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[Irish Medical Times] Hepatitis C and new treatments. (05 Jan 2012)


Hepatitis C virus (HCV) infection remains a major global health issue and a leading cause of chronic liver disease and cirrhosis. In Ireland, the prevalence of chronic HCV infection is estimated to be between 0.5-1.2 per cent of the population (20,000 to 50,000 people), with the majority of cases remaining undiagnosed.

Given the latency period between acquiring the virus and the development of complications, the healthcare burden of HCV-related cirrhosis in this cohort is expected to rise significantly over the next two decades. Putting this into a global context, in the US population from 1999-2007, deaths from hepatitis B virus have remained fairly constant, death rates from HIV have decreased and HCV death rates have increased significantly and have now overtaken HIV as a cause of mortality.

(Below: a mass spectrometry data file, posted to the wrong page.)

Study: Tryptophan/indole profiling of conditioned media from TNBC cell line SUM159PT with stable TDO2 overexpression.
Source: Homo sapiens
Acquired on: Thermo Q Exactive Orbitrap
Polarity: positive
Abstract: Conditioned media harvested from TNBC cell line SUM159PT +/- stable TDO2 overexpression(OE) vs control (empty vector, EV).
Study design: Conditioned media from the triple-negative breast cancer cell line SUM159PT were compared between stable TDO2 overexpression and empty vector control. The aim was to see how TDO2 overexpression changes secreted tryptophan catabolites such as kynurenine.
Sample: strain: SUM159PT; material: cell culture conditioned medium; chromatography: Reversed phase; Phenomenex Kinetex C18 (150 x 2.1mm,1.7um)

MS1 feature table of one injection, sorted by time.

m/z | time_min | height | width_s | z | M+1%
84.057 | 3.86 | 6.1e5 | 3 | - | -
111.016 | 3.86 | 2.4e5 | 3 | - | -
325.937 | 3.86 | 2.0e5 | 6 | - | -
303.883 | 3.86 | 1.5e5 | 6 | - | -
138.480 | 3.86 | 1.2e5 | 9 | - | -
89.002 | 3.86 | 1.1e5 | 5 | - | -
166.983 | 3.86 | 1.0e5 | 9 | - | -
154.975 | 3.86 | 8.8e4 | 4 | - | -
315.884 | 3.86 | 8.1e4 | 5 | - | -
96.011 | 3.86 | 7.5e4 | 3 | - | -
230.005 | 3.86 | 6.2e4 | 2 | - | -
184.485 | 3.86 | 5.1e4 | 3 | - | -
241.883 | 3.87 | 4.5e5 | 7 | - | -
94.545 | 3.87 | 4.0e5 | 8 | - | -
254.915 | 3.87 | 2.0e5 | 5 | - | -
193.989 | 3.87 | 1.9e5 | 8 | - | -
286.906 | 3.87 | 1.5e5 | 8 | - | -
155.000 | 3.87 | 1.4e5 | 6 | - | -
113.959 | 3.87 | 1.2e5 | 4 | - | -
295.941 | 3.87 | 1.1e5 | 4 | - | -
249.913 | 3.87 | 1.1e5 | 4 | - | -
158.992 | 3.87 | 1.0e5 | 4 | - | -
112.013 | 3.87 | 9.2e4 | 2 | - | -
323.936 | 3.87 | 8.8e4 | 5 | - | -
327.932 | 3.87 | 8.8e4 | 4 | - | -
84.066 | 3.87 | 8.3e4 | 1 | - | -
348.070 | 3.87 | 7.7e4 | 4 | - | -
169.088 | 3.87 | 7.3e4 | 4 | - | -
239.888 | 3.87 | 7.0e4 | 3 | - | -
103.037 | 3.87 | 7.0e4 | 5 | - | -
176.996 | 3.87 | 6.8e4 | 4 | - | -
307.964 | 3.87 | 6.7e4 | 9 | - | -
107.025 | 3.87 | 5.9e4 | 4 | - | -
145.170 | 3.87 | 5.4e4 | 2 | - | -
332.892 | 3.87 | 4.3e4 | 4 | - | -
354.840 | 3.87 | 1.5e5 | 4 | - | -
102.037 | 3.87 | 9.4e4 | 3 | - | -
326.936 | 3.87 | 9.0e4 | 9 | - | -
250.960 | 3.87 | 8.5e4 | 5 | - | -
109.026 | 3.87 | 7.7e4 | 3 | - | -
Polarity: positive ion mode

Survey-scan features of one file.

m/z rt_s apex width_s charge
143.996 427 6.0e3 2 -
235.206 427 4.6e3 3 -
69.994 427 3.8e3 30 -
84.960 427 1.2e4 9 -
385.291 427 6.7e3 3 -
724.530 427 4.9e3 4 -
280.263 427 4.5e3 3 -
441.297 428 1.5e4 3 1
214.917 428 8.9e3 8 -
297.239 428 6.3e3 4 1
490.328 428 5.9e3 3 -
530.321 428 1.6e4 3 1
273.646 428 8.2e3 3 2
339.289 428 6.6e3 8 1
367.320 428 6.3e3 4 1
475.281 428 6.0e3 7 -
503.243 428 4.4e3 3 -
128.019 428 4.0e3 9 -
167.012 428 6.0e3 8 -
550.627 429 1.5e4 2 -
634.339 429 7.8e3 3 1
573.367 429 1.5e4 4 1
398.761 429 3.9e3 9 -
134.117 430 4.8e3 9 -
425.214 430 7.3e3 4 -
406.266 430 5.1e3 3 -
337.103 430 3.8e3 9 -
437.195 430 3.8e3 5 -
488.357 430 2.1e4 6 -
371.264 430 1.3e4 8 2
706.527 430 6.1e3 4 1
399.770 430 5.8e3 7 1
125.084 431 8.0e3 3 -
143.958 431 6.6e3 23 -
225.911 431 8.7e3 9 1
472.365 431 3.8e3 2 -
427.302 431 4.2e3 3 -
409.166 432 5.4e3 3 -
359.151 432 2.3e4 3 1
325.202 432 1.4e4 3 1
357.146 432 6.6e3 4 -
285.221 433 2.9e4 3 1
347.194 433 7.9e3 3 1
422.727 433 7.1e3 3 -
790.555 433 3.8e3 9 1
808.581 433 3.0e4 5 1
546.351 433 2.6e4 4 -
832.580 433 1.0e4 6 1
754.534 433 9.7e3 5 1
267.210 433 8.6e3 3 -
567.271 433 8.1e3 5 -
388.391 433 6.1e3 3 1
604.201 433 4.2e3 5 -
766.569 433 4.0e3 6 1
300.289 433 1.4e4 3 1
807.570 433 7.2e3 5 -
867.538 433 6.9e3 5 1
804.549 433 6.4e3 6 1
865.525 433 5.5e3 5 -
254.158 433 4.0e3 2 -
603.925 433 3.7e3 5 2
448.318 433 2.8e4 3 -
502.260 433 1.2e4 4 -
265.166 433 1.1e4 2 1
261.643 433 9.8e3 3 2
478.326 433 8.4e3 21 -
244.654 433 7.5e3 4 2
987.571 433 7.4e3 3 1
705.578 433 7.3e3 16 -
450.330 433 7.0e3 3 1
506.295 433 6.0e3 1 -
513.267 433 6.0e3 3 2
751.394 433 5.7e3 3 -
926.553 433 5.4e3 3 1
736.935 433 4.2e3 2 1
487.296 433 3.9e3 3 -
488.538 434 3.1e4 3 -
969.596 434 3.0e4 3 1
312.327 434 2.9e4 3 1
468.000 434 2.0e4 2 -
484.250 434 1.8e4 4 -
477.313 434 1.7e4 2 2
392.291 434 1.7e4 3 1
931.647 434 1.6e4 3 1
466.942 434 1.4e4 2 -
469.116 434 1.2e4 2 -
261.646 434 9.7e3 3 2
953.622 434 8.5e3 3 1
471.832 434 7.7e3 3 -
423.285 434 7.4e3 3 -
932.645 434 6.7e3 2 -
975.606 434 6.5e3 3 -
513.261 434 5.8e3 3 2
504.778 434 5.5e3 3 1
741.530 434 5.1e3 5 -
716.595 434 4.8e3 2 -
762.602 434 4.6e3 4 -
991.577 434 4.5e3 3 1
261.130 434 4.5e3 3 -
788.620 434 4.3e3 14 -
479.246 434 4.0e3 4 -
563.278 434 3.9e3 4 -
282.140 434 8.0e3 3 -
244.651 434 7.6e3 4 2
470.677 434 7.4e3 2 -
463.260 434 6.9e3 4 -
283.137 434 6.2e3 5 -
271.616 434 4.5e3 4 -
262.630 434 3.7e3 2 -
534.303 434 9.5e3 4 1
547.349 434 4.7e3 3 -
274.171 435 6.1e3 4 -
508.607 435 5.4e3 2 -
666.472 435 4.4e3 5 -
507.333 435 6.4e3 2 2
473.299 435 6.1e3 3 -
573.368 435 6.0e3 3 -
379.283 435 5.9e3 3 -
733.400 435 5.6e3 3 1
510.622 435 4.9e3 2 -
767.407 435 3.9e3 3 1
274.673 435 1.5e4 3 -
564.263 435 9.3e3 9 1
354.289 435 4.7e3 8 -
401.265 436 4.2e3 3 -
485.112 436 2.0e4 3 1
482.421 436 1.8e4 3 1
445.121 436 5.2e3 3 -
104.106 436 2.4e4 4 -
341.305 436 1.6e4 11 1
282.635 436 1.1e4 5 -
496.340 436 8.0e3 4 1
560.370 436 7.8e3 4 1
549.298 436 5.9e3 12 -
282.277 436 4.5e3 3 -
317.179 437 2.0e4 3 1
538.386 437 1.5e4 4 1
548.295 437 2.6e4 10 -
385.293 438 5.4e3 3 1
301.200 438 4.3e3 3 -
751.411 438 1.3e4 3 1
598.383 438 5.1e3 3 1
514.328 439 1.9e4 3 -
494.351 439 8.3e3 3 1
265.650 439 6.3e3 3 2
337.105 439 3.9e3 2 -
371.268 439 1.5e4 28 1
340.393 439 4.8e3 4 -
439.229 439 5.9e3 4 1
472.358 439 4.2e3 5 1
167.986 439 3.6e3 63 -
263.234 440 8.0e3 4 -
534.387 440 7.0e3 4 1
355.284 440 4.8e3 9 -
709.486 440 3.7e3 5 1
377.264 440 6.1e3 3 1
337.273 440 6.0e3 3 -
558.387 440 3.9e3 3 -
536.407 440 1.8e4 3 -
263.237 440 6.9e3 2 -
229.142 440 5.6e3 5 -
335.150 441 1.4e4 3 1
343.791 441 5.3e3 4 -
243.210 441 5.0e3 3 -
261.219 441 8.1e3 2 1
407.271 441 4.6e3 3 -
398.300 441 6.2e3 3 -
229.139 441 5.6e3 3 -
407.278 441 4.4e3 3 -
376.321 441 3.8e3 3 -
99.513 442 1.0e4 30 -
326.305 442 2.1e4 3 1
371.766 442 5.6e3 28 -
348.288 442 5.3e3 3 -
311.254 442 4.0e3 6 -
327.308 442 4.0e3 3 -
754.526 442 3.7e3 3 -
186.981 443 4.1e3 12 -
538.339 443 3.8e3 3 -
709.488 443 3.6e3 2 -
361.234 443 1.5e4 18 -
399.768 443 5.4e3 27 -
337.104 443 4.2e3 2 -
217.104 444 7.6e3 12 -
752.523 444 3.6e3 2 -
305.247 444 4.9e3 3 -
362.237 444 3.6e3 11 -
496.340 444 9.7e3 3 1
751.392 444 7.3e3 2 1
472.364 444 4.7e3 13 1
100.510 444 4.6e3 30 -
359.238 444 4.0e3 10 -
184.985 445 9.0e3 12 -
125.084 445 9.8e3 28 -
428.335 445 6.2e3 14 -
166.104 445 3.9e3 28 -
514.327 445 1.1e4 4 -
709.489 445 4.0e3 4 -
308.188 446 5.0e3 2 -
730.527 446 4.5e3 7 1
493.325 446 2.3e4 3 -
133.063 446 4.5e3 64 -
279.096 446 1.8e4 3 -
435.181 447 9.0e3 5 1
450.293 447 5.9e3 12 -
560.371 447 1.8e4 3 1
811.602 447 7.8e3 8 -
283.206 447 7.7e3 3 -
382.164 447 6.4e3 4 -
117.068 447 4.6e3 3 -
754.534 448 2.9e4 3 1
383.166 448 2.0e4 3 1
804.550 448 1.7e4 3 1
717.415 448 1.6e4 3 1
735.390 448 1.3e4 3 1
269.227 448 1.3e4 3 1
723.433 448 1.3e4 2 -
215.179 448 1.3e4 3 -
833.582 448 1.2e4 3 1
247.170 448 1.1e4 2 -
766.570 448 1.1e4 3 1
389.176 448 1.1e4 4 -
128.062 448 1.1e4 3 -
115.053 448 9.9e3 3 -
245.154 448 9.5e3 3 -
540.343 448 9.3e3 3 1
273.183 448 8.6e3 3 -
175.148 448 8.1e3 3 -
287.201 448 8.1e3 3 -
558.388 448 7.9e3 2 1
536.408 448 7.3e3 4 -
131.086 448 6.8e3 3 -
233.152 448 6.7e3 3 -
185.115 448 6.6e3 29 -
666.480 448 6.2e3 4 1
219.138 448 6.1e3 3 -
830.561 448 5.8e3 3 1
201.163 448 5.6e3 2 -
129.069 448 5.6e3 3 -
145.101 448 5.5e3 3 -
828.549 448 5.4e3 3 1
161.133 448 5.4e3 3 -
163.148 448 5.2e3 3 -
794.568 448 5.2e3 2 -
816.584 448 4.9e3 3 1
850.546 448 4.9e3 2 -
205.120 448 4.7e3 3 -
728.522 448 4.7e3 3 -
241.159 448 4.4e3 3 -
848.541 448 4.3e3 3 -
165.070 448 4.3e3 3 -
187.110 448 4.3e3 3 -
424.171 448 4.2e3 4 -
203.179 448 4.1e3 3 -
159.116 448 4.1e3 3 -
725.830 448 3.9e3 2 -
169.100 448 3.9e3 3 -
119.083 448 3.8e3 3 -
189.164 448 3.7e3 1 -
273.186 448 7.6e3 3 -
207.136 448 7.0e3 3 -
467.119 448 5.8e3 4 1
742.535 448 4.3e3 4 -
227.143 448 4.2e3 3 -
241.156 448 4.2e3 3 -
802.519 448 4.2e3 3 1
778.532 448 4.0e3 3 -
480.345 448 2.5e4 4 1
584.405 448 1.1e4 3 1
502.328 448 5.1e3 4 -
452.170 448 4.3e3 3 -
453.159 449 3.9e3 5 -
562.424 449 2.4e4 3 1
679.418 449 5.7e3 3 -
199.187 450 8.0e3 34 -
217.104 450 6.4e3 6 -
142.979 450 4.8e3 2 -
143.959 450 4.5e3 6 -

Genotypes 1 (55 per cent) and 3 (39 per cent) are the predominant genotypes in Ireland. The main risk factors for acquiring HCV in an Irish population are intravenous drug use (80 per cent) and the receipt of infected blood or blood products (16 per cent), with only a minority of patients acquiring the virus through sexual exposure (1.2 per cent). Overall, the median age of diagnosis in Ireland is 28 years, whilst those who acquired the infection through blood products tend to be slightly older at the time of diagnosis (median age of 34 years).

The sex distribution of patients varies significantly and is related to the mode of virus acquisition — some 70 per cent of infected intravenous drug users are male, whereas 71 per cent of those infected from contaminated blood products are female, reflecting the anti-D contamination from 1977 to 1979.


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